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The Scientific World Journal
Volume 2014, Article ID 568043, 8 pages
Research Article

Analysis of Phenolic Acids of Jerusalem Artichoke (Helianthus tuberosus L.) Responding to Salt-Stress by Liquid Chromatography/Tandem Mass Spectrometry

1Key Laboratory of Marine Biology Jiangsu Province, College of Resources and Environmental Sciences, Nanjing Agricultural University, Nanjing 210095, China
2Key Laboratory of Coastal Biology & Bioresources Utilization, Yantai Institute of Coastal Zone Research, Chinese Academy of Sciences (CAS), Yantai 264003, China
3Jiangsu Academy of Agricultural Sciences, Nanjing 210014, China

Received 24 May 2014; Accepted 6 July 2014; Published 5 August 2014

Academic Editor: Marian Brestic

Copyright © 2014 Fujia Chen et al. This is an open access article distributed under the Creative Commons Attribution License, which permits unrestricted use, distribution, and reproduction in any medium, provided the original work is properly cited.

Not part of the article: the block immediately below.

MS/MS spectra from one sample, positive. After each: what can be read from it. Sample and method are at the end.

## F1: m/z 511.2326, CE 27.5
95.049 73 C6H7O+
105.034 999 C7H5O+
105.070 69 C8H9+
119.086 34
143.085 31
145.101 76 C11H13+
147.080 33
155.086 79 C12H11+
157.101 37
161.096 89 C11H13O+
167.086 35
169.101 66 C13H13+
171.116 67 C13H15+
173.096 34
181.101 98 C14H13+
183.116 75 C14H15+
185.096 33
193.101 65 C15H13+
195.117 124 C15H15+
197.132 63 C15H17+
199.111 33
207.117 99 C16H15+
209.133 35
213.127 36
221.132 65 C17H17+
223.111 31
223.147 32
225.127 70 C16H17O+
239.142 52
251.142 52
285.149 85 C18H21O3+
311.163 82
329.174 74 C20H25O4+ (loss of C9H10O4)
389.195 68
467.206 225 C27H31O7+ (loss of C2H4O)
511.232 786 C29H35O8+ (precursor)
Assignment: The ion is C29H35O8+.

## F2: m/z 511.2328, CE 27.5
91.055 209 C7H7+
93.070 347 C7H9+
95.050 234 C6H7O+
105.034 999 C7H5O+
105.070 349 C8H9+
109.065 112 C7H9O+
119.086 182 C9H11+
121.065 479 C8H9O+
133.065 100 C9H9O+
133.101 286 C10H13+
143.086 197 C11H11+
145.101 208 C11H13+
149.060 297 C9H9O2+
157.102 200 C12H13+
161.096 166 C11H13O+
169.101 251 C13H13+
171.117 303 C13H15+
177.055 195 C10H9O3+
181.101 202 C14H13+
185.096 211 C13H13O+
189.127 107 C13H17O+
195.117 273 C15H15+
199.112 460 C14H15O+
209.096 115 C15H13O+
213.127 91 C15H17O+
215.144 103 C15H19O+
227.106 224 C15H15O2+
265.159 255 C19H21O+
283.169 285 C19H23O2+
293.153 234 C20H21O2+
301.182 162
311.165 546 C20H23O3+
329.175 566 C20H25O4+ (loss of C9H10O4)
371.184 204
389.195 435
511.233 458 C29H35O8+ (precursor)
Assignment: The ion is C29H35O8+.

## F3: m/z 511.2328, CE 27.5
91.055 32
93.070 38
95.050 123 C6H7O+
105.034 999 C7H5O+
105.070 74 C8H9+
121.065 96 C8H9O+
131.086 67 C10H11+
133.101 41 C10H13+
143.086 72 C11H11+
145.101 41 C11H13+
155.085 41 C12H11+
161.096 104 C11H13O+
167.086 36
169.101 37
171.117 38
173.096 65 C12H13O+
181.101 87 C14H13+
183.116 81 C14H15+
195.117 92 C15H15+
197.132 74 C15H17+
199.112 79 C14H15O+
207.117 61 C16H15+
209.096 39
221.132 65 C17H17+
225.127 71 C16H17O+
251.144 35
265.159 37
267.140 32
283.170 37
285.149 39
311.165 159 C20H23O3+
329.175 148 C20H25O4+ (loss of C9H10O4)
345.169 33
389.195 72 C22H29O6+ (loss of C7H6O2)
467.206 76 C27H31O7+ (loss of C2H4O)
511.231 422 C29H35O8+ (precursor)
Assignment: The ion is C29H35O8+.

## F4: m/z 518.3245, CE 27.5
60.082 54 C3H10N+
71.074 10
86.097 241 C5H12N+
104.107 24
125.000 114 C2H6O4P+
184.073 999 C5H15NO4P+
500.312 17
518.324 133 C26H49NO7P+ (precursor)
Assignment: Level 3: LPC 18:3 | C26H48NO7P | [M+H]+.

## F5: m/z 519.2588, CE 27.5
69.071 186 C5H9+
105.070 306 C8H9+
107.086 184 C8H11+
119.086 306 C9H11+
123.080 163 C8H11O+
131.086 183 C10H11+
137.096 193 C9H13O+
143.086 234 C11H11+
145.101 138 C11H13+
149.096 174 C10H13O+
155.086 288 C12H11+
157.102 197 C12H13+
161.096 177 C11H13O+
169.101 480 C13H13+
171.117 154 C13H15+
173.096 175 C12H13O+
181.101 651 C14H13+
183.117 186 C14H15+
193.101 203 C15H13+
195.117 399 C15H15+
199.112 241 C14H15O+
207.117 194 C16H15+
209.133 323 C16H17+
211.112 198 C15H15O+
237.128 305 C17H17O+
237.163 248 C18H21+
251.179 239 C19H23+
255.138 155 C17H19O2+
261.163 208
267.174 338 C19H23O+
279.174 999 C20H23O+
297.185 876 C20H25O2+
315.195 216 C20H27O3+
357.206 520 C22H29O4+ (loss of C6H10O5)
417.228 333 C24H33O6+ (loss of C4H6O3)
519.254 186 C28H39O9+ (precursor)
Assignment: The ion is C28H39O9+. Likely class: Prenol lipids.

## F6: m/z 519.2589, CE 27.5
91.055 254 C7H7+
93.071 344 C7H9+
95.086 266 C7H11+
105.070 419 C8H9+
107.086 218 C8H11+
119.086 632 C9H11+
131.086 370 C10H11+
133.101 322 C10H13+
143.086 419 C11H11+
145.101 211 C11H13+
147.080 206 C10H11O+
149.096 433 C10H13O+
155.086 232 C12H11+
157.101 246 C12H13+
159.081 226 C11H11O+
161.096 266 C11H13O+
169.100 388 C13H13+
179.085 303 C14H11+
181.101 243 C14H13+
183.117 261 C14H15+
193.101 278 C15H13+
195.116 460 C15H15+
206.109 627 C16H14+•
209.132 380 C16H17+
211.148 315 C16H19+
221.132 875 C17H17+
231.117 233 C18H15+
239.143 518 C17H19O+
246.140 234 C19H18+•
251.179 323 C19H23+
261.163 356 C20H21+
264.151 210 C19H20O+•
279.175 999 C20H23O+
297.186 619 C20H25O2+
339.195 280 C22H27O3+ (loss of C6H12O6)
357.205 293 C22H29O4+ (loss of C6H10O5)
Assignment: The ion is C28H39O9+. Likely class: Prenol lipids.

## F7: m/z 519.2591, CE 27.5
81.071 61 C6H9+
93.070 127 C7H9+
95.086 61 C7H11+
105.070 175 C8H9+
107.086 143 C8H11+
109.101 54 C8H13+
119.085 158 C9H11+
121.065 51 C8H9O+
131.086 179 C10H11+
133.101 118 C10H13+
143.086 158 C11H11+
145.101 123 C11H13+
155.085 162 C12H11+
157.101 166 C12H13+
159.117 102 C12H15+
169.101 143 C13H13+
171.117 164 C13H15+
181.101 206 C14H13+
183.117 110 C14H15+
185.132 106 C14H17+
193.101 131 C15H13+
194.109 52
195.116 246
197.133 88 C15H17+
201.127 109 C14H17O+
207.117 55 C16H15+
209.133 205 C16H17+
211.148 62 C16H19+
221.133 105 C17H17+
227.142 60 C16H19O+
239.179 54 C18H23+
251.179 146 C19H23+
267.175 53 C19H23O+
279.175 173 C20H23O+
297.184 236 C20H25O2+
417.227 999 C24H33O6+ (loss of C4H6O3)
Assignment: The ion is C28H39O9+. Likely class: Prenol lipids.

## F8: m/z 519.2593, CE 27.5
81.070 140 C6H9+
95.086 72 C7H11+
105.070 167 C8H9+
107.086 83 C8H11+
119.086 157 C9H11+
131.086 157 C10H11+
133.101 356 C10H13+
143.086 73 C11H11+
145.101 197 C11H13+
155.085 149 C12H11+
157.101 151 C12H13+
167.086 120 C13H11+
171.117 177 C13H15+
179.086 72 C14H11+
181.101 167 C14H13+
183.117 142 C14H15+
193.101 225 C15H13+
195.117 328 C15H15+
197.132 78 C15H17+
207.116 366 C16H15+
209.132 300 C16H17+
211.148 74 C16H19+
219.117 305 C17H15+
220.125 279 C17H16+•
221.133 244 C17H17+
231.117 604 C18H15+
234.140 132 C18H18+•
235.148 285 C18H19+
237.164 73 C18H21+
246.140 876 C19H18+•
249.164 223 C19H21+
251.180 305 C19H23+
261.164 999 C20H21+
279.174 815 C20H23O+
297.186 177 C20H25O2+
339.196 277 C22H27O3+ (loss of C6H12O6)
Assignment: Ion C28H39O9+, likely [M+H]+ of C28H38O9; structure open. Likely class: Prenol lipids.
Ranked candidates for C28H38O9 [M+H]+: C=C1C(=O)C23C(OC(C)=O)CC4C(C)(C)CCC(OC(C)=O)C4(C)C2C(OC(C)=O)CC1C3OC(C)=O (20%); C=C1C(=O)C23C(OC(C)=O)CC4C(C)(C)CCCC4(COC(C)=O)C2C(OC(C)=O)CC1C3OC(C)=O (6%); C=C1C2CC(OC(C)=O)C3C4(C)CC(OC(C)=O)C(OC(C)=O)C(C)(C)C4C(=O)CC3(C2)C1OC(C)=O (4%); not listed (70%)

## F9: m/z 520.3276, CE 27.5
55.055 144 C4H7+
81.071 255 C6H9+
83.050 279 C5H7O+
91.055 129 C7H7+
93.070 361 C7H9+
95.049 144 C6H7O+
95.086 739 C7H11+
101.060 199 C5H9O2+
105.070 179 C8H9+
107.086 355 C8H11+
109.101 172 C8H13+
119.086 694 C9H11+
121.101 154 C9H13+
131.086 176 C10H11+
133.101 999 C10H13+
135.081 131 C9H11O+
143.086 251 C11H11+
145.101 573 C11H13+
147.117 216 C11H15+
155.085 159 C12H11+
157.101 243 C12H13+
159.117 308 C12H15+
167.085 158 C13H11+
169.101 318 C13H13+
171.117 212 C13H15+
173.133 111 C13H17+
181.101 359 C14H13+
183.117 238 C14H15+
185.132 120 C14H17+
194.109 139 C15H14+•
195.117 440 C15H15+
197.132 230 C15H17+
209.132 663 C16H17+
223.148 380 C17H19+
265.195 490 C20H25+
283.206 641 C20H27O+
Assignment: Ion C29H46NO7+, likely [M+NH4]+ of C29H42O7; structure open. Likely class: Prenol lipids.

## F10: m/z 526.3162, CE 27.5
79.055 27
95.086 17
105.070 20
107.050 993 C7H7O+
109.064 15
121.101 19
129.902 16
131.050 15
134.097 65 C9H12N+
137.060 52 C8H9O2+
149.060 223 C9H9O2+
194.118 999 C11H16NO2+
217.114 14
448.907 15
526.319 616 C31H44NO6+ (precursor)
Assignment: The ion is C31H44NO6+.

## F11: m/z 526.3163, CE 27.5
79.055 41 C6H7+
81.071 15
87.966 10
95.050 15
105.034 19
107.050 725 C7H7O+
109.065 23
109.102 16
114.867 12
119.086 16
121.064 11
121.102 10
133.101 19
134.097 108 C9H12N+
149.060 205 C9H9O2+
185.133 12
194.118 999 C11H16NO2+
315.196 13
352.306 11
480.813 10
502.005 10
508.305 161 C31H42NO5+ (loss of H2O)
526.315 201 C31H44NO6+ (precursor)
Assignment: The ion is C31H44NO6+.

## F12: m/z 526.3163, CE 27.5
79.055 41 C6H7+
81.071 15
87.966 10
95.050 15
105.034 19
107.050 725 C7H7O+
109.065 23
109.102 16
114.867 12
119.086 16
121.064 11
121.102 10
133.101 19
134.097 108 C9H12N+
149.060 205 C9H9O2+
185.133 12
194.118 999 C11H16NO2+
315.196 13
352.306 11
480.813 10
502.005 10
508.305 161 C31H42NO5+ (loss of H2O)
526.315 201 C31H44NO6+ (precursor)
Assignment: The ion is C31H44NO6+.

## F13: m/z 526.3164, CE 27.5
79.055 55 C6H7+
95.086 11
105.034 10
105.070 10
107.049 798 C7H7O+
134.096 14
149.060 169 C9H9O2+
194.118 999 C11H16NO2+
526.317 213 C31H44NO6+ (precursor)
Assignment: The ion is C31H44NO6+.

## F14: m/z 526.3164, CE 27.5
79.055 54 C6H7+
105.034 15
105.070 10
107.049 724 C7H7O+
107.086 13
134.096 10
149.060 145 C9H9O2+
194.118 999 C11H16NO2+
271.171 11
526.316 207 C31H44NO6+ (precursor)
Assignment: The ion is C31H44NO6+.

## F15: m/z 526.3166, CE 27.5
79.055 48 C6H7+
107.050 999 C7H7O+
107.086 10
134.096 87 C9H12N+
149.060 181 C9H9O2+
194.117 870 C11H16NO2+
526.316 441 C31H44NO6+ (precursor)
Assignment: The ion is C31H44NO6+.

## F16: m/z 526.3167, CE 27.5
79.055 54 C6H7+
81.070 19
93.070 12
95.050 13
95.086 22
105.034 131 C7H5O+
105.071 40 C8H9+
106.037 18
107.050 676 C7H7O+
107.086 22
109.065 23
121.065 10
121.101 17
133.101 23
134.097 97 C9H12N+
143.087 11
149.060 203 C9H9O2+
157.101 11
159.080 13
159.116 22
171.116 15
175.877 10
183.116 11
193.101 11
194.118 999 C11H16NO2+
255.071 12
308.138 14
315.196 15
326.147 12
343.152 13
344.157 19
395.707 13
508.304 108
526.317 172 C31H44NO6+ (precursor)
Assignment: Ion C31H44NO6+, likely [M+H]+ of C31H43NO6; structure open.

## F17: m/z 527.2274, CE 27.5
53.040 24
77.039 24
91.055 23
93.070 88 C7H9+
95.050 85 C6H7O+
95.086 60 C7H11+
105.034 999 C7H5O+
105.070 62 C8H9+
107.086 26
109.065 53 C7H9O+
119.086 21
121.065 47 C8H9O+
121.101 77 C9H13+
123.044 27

Plant phenolics can have applications in pharmaceutical and other industries. To identify and quantify the phenolic compounds in Helianthus tuberosus leaves, qualitative analysis was performed by a reversed phase high-performance liquid chromatography coupled with tandem mass spectrometry (HPLC-MS/MS) and quantitative analysis by HPLC. Ten chlorogenic acids (CGAs) were identified (3-o-caffeoylquinic acid, two isomers of caffeoylquinic acid, caffeic acid, p-coumaroyl-quinic acid, feruloylquinic acid, 3,4-dicaffeoyquinic acid, 3,5-dicaffeoylquinic acid, 1,5-dicaffeoylquinic acid, and 4,5-dicaffeoylquinic acid) by comparing their retention times, UV-Vis absorption spectra, and MS/MS spectra with standards. In addition, four other phenolic compounds, including caffeoyl glucopyranose, isorhamnetin glucoside, kaempferol glucuronide, and kaempferol-3-o-glucoside, were tentatively identified in Helianthus tuberosus leaves for the first time. The 3-o-caffeoylquinic acid (7.752 mg/g DW), 4,5-dicaffeoylquinic acid (5.633 mg/g DW), and 3,5-dicaffeoylquinic acid (4.900 mg/g DW) were the major phenolic compounds in leaves of Helianthus tuberosus cultivar NanYu in maturity. The variations in phenolic concentrations and proportions in Helianthus tuberosus leaves were influenced by genotype and plant growth stage. Cultivar NanYu had the highest concentration of phenolic compounds, in particular 3-o-caffeoylquinic acid and 4,5-dicaffeoylquinic acid compared with the other genotypes (wild accession and QingYu). Considering various growth stages, the concentration of total phenolics in cultivar NanYu was higher at flowering stage (5.270 mg/g DW) than at budding and tuber swelling stages. Cultivar NanYu of Helianthus tuberosus is a potential source of natural phenolics that may play an important role in the development of pharmaceuticals.